78 rpm records released by La Boîte à Musique and the Musée de l’Homme, CNRS-CREM, CNRS-CREM, CC BY-NC-ND
Phonographic, cinematographic and academic posterity

Phonographic editions

The sound recordings collected during the Mission resulted in several commercial and institutional phonographic editions. A small selection was released in 1947 by the Paris-based independent company La Boîte à Musique in a set containing three 78 rpm records, soon followed by a similar one released by Pathé. A much larger selection of 95 recordings was also published in 1948 by the phonographic editions of the Musée de l’Homme in a set containing 34 records.

This collection was sent mainly to other museums, libraries and archives as part of the cooperative effort of the Musée de l’Homme. These recordings were later reissued on 78 rpm and 33 rpm records by Folkways (Music of Equatorial Africa, 1950; reissued in 1954), by La Boîte à Musique (Musique Bantou d'Afrique Equatoriale Française, 1958) and by the Musée de l’Homme editions (Musique bochiman et musique pygmée, 1957, Musique Pygmée La Haute Sangha, 1959).

Documentaries and film

In addition to these recordings, three short documentary films were shot during the mission by Jacques Dupont, with the assistance of Edmond Séchan and Pierre-Dominique Gaisseau: Au pays des Pygmées, Pirogues sur l’Ogooué and Danses congolaises.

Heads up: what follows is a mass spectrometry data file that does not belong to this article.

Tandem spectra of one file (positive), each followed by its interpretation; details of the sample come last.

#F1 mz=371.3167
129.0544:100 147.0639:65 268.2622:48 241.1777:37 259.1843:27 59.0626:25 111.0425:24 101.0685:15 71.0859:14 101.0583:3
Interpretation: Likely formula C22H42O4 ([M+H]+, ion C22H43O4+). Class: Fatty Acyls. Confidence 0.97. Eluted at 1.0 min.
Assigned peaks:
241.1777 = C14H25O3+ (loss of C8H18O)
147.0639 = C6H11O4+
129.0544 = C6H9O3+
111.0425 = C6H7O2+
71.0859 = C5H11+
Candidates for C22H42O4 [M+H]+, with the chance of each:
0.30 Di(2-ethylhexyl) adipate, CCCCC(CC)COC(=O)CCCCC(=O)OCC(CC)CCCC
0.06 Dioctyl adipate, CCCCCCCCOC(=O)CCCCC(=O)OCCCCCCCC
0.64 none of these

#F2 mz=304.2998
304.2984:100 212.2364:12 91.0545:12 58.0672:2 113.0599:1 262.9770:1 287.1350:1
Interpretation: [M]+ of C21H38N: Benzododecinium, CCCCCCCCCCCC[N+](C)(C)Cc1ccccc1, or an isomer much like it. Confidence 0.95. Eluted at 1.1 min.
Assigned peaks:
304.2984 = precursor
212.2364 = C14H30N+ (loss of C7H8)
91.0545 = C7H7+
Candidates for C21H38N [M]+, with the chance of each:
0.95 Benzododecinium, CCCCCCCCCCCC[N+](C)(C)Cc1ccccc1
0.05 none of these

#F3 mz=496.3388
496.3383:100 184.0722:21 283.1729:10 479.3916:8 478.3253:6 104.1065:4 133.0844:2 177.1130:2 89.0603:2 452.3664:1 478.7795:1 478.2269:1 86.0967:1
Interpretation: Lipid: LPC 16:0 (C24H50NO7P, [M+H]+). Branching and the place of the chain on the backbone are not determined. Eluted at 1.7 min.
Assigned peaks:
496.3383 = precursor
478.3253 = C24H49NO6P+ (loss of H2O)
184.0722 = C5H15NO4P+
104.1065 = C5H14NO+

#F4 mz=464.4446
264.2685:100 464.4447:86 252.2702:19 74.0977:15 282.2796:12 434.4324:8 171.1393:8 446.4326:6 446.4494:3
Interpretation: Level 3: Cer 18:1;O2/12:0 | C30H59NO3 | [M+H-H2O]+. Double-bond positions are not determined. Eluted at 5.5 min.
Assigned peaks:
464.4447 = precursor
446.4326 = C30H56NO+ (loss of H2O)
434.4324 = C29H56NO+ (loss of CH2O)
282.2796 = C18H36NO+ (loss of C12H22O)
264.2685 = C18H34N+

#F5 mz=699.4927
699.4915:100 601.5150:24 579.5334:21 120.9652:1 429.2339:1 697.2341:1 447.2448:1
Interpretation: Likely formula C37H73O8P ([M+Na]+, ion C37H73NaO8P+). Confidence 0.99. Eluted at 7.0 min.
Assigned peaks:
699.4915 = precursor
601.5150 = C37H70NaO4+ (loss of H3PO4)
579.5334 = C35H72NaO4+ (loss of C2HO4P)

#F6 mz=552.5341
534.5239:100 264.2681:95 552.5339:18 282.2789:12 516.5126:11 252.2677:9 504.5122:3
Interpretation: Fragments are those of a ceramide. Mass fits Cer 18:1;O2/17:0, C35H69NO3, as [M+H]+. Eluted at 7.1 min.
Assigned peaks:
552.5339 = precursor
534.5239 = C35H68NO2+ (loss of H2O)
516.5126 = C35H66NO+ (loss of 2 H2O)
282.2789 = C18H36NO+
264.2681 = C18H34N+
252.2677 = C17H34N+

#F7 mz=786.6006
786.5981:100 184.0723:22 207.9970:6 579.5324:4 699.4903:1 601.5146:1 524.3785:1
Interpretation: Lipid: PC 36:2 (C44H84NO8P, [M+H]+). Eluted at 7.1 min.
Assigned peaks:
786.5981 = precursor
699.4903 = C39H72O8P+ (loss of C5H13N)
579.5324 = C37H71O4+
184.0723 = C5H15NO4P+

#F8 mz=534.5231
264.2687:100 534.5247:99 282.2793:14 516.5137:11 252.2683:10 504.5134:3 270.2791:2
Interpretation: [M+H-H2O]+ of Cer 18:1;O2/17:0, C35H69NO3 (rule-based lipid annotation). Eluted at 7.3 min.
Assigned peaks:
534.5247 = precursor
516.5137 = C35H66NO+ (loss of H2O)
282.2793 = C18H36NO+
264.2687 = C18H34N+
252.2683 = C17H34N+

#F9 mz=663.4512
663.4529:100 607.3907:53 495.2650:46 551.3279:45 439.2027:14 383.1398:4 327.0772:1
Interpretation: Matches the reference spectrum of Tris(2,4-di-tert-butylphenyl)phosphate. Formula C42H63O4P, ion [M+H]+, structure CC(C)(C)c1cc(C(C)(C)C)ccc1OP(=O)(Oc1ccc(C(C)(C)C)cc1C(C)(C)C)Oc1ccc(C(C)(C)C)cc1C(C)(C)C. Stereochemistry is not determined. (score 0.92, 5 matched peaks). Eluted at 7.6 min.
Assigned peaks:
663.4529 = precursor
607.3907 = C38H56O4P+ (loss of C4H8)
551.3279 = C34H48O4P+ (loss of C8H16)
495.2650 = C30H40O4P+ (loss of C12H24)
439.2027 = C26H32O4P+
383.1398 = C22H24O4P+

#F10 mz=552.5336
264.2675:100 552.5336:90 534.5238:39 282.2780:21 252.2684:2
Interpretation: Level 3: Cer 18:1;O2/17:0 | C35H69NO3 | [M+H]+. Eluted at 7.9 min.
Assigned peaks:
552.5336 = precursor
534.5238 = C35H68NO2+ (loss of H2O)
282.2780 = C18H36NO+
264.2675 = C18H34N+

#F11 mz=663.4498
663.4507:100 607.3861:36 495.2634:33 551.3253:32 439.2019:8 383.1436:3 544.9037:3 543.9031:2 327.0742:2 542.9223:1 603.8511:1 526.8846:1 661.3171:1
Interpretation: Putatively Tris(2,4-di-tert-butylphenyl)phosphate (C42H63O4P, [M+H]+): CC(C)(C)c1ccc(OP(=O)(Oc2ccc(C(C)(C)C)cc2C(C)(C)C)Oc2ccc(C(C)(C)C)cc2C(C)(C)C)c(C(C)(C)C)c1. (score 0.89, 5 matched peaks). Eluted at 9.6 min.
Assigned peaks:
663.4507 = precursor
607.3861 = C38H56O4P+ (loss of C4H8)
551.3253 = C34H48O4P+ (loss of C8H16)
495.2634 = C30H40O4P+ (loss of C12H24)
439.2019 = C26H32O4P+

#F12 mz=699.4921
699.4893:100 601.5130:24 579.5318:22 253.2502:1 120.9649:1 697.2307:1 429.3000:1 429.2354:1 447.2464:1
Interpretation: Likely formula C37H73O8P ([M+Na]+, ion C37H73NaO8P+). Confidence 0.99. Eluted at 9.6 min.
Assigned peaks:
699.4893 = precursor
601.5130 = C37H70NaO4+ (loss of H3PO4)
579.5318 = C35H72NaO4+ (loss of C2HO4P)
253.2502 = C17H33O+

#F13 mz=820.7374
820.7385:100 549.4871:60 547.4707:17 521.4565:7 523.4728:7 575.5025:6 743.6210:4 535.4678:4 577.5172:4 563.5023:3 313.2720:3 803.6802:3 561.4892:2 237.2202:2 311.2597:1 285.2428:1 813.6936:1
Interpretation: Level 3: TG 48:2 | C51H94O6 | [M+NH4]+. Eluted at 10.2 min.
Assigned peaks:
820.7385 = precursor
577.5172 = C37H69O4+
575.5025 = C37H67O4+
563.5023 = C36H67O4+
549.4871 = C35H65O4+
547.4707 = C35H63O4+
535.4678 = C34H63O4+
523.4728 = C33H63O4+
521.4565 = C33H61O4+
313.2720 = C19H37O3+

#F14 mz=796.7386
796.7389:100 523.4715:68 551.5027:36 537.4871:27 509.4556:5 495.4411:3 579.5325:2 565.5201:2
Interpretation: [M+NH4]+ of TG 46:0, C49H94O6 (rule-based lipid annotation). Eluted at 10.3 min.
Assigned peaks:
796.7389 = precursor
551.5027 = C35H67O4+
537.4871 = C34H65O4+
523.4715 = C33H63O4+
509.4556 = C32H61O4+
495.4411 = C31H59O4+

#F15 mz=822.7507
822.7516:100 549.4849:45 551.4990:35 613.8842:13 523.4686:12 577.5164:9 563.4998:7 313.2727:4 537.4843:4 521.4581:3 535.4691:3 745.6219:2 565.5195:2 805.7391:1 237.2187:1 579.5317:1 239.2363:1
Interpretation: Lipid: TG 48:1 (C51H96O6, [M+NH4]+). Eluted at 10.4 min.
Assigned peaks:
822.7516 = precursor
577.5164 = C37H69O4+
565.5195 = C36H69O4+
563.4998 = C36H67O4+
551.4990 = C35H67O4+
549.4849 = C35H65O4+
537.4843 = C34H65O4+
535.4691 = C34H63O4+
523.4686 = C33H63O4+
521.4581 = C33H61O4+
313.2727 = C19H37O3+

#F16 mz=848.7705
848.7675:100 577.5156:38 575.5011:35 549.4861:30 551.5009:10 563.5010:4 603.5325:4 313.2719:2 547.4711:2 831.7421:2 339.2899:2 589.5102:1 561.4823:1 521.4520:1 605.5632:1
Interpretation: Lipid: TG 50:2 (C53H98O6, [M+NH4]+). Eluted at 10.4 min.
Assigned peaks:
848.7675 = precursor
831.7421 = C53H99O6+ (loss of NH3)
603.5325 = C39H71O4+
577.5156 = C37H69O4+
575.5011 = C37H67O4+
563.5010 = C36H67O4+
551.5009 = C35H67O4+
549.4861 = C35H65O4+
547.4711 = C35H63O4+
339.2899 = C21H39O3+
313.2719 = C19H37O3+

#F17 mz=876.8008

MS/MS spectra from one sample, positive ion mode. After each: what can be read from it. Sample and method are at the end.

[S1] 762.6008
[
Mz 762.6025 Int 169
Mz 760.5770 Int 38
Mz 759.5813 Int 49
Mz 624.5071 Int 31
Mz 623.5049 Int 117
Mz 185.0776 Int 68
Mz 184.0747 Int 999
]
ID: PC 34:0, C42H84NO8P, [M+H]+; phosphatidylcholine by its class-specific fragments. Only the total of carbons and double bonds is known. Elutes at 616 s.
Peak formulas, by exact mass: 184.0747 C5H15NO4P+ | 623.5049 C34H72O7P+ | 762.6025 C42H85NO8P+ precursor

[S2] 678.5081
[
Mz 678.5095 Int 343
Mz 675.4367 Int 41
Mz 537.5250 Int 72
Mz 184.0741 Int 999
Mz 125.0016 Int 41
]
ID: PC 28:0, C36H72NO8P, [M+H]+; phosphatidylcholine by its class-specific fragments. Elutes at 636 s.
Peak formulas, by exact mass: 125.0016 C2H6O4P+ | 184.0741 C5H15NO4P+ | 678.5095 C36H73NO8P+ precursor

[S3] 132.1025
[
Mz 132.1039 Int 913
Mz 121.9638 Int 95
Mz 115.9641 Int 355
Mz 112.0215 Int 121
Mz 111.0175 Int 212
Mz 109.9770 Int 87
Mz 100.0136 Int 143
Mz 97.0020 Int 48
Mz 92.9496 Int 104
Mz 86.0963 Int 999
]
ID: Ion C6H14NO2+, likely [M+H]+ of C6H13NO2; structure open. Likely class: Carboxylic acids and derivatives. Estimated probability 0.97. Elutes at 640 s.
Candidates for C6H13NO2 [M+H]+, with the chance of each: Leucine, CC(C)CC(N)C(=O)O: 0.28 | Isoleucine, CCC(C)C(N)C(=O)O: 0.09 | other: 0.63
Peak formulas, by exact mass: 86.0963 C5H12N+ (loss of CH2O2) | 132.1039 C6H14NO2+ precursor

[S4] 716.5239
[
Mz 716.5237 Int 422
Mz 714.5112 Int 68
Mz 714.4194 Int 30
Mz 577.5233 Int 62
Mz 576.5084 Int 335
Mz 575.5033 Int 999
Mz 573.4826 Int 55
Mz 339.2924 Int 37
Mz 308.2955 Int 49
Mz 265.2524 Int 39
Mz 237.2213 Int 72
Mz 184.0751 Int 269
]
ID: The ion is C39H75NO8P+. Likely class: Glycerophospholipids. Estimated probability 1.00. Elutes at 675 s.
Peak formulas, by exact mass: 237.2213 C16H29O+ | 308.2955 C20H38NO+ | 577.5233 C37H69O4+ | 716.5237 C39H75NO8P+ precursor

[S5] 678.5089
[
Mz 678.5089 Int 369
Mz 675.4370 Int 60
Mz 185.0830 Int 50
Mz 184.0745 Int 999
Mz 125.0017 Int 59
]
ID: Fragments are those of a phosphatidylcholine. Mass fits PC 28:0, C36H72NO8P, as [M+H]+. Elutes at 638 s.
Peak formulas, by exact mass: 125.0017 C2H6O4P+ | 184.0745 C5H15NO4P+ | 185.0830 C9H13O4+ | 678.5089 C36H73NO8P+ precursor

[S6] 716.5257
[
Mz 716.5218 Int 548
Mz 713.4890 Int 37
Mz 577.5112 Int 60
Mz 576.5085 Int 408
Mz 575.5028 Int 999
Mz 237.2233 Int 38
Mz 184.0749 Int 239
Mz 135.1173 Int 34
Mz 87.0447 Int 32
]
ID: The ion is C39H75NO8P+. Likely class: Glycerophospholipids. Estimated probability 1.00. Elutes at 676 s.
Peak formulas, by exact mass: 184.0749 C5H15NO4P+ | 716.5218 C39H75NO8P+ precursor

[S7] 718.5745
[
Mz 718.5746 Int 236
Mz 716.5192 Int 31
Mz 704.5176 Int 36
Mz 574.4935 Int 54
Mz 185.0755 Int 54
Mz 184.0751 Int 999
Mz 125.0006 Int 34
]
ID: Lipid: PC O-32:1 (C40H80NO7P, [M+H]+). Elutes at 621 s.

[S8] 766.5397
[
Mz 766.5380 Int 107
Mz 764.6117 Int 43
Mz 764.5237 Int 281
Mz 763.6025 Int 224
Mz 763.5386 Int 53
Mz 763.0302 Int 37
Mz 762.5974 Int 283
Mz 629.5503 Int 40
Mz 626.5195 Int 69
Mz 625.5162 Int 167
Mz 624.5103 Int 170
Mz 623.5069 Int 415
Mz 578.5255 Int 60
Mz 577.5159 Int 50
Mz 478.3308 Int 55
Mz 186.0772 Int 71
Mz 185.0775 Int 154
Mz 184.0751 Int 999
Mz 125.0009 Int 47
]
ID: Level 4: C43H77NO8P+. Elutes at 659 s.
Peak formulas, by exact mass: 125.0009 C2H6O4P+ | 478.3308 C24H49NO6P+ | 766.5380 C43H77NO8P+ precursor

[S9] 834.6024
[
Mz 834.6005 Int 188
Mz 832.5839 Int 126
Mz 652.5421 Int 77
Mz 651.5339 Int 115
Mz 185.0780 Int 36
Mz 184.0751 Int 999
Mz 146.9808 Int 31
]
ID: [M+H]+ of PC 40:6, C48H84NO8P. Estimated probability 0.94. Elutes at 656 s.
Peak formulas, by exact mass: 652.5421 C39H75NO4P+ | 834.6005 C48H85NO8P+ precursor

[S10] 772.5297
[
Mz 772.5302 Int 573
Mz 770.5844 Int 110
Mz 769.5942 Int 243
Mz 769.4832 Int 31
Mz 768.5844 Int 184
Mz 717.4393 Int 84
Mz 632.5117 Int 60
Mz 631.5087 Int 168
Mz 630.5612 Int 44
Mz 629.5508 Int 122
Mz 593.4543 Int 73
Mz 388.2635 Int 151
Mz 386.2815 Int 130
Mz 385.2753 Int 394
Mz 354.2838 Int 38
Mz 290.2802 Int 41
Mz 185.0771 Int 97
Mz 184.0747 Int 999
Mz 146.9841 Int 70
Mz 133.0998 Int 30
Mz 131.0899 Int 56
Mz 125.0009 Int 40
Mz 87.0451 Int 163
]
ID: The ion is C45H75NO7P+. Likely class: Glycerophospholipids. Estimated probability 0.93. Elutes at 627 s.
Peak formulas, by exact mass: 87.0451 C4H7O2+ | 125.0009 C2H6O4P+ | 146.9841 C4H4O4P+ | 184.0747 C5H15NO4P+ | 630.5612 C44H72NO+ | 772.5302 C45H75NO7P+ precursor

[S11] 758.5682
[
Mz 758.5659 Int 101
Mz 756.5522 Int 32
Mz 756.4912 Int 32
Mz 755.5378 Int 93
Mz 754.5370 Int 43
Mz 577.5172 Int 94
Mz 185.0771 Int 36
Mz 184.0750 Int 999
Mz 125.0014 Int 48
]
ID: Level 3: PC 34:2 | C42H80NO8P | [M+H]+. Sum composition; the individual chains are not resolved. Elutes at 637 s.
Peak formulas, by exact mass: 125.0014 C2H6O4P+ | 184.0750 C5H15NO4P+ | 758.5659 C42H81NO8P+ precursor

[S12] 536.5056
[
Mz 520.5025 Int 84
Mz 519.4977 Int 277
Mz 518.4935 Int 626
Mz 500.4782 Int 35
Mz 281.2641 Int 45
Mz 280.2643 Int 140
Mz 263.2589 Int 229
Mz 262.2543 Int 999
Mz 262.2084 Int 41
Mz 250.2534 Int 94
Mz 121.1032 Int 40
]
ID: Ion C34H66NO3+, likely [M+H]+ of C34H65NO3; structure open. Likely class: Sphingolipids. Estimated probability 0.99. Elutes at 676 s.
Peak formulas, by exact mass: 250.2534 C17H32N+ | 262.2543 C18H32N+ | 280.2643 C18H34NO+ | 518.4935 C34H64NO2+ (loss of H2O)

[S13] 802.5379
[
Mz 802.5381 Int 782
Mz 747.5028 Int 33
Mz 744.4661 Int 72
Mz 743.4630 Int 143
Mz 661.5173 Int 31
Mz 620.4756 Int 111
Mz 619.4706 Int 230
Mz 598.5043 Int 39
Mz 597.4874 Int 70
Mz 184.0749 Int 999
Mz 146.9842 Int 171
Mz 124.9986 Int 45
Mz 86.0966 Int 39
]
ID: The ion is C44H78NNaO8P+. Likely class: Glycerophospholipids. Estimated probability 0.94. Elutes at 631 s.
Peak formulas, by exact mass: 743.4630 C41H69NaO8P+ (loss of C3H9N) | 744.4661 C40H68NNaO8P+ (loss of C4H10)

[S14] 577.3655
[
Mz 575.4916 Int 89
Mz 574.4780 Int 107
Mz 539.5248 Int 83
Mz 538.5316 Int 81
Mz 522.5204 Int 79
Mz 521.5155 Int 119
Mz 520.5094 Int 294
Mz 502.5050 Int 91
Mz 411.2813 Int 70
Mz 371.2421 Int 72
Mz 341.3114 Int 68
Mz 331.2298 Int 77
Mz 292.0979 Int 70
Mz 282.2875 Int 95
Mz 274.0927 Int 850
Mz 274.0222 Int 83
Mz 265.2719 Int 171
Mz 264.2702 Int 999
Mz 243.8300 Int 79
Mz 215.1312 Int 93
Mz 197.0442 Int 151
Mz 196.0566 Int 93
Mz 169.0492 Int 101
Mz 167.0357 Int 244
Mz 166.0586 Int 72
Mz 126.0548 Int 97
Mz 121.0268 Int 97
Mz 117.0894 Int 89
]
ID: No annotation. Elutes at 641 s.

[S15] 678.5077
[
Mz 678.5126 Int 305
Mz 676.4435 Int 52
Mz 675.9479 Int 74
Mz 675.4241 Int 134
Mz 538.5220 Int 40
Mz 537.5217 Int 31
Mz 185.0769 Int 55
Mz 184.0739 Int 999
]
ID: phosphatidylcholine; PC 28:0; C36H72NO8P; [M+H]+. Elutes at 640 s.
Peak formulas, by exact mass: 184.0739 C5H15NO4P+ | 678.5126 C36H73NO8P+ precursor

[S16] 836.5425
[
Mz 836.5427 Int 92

Au pays des Pygmées received an award during the first international congress of ethnographic films in 1947. Both Séchan and Gaisseau later became successful directors of Academy award-winning short films and documentaries. Séchan received an award for his short film Histoire d’un poisson rouge in 1960, and Gaisseau for his documentary Le Ciel et la Boue in 1962.

The story of the Ogooué-Congo Mission also inspired a film by the French film director Jacques Becker. His 1949 comedy Rendez-vous de juillet tells the story of a group of young people in post-war Paris dreaming of becoming explorers, and who then start planning an expedition in Africa. This film, starring French actor Daniel Gélin as Noël Ballif and jazz musicians Rex Stewart and Claude Luter as themselves, was screened in a restored version at the 2016 Cannes Festival.

Academic research

Gilbert Rouget wrote several papers on the sound recordings he collected with André Didier during this Mission, an experience that turned out to be a decisive one for his career.

In 1965, he was appointed Head of the ethnomusicology department of Musée de l’Homme after André Schaeffner retired. In a long interview conducted in 1988 by ethnomusicologist François Borel and published in the Cahiers d’Ethnomusicologie, Rouget confided: “The discovery of these yodels and these Pygmy polyphonies was a prodigious musical revelation for me”. Noël Ballif wrote the story of the Ogooué-Congo Mission in Les Danseurs de Dieu, which was released in 1954. In 1981, he defended his doctoral dissertation about Pygmy people at the Paris Ecole des Hautes Etudes en Sciences Sociales, Analyse critique et synthèse des connaissances sur les Pygmées africains, followed by another book published in 1992, Les Pygmées de la grande forêt. The French historian Brice Gérard also wrote an article about the Ogooué-Congo Mission, which was published in Grahiva, the anthropology and art history journal of the Musée du Quai Branly-Jacques Chirac.